“I don’t think that people should be jumping down the president’s throat for wanting to think this through and make sure that neither side miscalculates and we don’t inadvertently end up in a war with Iran,” he said.
For Republicans, the reaction to Mr. Trump’s Iran indecision is a reprise of a familiar dispute between those who are battle-weary after decades of war in Iraq and Afghanistan and loath to enter into yet another conflict there, and those who believe that Iran is a grave enough threat that it must be confronted, said Richard Fontaine, the chief of the Center for a New American Security and a former Republican national security official. But it also underlines a divide over Mr. Trump himself.
“There are those who look at this and say, O.K., the president probably made the right decision, but this process is as messy as you can imagine,” Mr. Fontaine said. “Others say there is a method to this madness.”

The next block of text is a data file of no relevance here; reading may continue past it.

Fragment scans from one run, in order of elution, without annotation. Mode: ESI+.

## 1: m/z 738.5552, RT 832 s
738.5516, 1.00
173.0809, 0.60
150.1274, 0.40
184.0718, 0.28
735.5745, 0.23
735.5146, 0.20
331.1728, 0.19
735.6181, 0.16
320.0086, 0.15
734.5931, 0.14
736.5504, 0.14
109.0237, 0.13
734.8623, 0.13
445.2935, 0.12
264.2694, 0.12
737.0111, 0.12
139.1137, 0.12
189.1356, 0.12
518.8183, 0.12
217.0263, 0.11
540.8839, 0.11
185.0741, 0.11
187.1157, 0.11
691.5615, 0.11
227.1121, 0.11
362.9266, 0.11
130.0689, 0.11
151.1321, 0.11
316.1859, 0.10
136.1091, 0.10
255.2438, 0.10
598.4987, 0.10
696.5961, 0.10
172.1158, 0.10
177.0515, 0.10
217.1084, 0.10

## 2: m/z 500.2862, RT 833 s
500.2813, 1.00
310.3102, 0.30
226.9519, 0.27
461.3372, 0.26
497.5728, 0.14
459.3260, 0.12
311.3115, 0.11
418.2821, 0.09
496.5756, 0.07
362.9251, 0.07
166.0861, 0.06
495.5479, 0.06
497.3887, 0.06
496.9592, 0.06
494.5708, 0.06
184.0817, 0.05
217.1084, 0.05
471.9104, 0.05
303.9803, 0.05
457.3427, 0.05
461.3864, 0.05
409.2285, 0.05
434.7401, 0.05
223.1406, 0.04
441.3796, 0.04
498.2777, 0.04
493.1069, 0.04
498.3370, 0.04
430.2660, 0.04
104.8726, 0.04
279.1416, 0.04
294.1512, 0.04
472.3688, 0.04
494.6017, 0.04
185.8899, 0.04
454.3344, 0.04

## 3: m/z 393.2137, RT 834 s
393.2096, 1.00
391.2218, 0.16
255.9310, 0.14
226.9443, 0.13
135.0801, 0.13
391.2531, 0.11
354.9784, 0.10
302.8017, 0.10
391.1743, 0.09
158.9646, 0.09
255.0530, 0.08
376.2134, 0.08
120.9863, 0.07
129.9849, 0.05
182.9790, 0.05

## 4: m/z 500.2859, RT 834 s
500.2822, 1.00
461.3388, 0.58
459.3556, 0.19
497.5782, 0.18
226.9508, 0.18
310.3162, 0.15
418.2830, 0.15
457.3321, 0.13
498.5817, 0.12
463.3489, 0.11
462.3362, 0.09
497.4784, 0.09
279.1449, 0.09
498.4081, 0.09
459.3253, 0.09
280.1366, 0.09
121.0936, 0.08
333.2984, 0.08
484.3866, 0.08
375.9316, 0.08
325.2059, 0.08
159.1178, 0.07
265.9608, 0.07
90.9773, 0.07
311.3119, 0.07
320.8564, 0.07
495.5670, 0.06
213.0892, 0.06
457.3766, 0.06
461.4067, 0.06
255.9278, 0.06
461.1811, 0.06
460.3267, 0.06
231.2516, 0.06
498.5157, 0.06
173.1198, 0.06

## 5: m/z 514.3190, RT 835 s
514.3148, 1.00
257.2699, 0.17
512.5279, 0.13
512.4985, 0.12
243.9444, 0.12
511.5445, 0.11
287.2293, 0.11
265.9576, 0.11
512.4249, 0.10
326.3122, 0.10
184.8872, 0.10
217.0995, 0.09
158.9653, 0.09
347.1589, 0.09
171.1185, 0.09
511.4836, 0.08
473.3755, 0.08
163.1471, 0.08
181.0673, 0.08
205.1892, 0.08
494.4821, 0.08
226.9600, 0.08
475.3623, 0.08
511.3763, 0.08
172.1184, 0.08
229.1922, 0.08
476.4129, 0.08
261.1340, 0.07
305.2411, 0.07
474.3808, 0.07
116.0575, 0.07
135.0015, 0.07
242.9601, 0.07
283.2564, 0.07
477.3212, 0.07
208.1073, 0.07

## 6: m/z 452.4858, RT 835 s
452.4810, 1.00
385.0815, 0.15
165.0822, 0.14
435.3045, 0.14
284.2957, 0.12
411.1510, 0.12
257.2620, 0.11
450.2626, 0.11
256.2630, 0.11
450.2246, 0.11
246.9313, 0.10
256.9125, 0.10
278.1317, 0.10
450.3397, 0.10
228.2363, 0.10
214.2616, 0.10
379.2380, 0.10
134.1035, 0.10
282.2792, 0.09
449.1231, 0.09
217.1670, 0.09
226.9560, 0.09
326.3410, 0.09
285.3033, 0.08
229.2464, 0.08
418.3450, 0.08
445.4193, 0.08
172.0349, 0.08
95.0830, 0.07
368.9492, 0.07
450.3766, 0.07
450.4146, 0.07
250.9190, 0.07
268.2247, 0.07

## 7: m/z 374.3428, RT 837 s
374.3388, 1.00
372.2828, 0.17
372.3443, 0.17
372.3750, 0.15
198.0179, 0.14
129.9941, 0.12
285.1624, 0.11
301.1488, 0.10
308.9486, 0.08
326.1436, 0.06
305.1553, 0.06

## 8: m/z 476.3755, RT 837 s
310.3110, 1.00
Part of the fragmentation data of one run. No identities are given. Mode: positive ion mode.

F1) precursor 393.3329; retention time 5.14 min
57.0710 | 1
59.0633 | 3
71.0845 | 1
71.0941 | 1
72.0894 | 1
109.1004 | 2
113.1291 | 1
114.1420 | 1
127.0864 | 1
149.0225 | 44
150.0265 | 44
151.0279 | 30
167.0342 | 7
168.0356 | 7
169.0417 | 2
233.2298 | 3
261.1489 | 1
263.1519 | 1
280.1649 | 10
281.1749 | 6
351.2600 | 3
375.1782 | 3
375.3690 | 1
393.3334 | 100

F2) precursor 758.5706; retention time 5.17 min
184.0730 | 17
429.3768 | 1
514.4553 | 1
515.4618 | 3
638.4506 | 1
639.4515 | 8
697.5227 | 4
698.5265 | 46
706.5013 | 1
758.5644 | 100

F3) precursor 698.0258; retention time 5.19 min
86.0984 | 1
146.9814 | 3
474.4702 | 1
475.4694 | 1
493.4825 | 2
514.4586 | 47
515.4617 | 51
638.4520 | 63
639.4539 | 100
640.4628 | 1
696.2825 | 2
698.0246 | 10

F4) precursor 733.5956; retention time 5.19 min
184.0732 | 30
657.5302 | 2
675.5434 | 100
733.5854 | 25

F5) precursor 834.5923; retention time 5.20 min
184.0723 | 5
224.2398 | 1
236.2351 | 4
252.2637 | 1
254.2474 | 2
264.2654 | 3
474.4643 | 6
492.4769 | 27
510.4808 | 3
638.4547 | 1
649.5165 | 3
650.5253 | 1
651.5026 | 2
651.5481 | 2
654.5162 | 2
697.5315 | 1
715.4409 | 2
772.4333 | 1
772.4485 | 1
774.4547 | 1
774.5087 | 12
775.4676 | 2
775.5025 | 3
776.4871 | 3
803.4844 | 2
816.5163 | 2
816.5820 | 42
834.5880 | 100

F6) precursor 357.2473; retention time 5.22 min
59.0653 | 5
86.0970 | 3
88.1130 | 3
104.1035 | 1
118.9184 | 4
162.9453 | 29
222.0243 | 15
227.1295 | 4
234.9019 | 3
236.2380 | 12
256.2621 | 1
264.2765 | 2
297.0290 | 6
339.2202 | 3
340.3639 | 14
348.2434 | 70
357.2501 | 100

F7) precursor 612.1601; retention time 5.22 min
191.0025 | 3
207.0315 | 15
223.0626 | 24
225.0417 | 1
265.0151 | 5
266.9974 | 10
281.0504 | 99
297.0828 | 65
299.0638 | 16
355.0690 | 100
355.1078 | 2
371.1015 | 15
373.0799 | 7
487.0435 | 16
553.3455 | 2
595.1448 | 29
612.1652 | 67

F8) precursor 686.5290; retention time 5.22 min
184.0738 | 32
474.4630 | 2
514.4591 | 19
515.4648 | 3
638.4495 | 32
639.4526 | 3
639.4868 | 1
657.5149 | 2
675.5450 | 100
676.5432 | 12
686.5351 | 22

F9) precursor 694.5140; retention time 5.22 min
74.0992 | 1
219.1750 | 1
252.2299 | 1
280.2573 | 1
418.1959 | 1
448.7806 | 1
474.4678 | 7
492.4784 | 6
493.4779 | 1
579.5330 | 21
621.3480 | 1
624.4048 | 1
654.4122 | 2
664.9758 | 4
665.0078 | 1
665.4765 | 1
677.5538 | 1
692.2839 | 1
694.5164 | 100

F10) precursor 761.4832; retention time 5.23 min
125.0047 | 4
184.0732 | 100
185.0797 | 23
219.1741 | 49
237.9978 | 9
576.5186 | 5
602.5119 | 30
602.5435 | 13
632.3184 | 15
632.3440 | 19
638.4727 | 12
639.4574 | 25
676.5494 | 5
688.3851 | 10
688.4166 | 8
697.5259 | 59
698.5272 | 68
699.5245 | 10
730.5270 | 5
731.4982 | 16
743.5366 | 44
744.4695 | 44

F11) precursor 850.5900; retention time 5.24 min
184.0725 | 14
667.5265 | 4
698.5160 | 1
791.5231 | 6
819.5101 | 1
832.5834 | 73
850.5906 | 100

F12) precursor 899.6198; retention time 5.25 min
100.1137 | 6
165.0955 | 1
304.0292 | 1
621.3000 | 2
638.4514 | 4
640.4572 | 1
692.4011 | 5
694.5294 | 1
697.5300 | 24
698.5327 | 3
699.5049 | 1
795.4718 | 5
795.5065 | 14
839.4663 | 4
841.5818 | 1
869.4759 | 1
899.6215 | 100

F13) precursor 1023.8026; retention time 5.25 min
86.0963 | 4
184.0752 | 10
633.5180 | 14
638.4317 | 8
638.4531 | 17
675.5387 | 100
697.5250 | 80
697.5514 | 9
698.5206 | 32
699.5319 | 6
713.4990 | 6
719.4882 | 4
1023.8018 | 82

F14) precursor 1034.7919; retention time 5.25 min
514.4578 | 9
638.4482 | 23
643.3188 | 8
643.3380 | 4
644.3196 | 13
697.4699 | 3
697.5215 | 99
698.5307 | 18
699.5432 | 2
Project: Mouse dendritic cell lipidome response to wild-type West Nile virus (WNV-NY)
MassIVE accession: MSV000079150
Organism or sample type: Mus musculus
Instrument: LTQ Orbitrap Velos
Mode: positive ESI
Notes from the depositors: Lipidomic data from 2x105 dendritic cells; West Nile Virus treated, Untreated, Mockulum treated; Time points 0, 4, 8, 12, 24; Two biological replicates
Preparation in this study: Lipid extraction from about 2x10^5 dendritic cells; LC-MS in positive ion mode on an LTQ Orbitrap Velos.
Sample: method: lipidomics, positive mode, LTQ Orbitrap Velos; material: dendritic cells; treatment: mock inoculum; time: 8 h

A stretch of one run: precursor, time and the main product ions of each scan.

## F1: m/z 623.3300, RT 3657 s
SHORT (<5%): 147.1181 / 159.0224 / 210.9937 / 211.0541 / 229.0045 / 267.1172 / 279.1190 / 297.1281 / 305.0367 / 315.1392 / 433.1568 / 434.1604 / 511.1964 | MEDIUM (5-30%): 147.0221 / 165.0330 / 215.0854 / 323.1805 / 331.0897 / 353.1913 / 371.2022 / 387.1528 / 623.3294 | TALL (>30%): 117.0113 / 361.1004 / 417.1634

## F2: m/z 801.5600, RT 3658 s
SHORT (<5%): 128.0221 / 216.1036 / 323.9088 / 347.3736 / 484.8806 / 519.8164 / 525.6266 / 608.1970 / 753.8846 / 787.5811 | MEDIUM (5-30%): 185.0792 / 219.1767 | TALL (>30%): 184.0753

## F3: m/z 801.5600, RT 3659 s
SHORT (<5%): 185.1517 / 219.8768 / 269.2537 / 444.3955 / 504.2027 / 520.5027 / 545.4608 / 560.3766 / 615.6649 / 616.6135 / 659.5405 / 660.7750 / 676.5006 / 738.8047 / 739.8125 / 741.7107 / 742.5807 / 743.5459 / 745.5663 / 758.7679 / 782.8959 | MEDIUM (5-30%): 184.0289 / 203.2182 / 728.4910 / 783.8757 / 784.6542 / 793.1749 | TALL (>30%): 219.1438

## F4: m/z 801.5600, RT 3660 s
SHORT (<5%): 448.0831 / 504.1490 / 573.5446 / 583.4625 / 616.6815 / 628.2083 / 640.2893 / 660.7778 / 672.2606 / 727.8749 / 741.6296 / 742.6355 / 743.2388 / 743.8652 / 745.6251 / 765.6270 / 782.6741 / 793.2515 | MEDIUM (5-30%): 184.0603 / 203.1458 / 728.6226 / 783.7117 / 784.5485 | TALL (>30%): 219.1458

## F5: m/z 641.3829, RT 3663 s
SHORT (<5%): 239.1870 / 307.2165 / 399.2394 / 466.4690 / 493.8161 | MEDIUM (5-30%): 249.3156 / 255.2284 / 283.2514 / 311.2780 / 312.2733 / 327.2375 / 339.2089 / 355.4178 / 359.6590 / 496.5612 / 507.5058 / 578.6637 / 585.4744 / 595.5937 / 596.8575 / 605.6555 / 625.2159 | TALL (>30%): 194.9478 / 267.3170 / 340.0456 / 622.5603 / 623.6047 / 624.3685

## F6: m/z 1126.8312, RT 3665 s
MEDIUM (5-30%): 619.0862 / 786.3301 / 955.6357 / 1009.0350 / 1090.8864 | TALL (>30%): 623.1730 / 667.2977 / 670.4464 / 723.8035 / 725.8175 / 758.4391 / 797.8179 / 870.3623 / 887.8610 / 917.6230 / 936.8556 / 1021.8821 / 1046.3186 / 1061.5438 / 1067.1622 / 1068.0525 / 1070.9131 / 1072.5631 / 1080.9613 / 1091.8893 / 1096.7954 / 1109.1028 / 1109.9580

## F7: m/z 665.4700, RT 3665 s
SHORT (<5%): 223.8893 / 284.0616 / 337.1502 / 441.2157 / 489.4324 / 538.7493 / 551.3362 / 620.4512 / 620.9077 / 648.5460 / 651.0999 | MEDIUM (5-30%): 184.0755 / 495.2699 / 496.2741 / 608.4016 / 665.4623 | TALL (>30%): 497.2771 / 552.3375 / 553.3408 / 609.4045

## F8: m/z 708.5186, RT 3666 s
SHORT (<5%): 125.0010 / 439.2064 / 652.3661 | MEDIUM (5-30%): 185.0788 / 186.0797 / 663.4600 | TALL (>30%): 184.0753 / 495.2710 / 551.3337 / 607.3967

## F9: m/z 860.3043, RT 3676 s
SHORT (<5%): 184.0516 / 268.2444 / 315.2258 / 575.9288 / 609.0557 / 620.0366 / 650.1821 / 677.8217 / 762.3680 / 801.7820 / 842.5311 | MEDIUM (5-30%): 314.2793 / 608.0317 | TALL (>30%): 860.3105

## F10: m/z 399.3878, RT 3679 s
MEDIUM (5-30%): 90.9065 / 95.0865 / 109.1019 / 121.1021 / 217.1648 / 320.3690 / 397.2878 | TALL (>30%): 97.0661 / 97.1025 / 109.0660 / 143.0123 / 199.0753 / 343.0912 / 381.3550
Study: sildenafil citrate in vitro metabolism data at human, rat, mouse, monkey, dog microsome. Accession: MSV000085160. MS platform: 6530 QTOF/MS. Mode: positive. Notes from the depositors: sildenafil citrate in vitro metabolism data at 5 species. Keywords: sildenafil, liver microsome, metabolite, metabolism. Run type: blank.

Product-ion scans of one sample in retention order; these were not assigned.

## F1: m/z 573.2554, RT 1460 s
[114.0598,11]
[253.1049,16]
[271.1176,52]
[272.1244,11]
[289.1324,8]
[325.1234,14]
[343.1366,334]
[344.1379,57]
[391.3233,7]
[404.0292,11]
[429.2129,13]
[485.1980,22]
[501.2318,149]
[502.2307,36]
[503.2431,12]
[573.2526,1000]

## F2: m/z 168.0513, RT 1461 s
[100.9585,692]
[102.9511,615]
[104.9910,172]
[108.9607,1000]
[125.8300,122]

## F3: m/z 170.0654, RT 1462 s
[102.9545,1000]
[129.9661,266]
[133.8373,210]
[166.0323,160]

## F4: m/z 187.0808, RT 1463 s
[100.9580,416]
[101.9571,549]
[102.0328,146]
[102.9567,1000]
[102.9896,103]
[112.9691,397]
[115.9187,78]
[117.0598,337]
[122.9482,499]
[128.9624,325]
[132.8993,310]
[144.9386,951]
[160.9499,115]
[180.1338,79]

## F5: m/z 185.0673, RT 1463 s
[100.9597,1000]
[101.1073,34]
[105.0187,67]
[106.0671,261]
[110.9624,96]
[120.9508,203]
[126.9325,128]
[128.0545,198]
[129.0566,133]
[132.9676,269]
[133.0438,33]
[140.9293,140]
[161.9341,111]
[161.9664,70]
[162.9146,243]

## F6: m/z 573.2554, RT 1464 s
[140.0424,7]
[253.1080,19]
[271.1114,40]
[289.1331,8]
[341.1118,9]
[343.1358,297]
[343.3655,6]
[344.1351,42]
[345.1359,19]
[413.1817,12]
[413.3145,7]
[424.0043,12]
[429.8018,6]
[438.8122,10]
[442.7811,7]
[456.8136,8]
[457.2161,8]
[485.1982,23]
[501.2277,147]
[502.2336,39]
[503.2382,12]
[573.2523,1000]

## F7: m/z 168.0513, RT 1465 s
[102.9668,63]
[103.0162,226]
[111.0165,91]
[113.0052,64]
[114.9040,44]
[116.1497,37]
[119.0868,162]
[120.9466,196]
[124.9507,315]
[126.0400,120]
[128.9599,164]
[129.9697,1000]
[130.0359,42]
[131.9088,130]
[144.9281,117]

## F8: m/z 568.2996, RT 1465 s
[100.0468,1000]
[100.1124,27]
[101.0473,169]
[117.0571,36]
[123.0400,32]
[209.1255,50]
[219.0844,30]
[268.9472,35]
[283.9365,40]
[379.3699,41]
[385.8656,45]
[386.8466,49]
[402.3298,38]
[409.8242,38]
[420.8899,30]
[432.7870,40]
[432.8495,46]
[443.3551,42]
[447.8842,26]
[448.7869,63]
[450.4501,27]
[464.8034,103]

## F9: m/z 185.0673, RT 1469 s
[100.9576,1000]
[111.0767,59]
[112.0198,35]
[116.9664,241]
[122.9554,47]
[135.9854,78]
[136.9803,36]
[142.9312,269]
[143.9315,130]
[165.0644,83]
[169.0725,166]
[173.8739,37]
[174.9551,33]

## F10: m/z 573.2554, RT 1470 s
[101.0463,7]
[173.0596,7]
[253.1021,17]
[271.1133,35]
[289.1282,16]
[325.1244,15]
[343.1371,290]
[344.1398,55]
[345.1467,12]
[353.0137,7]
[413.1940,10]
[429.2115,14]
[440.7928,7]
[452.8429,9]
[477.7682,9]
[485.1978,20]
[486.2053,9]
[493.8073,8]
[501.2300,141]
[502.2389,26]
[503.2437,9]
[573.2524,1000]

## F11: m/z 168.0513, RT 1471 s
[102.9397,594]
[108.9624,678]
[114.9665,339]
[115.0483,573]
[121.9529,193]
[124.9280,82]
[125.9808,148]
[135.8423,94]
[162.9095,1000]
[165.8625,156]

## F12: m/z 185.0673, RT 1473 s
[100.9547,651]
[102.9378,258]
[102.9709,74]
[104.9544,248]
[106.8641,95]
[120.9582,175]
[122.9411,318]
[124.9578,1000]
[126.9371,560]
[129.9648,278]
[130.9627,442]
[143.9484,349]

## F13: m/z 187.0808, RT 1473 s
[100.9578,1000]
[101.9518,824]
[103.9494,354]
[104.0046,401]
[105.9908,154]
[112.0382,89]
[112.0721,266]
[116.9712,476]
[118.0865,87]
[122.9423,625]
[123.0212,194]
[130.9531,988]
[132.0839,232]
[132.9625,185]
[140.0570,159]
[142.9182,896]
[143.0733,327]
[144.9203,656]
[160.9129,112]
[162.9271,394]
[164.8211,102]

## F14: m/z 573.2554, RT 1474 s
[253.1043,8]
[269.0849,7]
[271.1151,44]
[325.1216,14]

Some of Mr. Trump’s staunchest Republican allies fall into the last category, with some suggesting that his public waffling was a master stroke of geopolitical strategy to keep Iran off balance.
Representative Daniel Crenshaw, Republican of Texas and a former Navy SEAL officer, described Mr. Trump’s actions as a power move.
“There’s a clear indication that we are willing to strike and retaliate when they hit us,” Mr. Crenshaw said. “And now there’s also an indication that the president is saying, ‘I control the narrative, I control the escalation, and I will give you a second chance.’”
Senator Jim Risch of Idaho, the chairman of the Foreign Relations Committee, told reporters in his office on Friday that the Iranian government “should not take away that the president somehow was soft on this.”
“They should take away that the president had a very difficult decision to make on proportionality, and he decided, as opposed to taking 150 lives in return for an unmanned drone, that it was appropriate to step back again,” he said. “ I watched him really agonize over this.”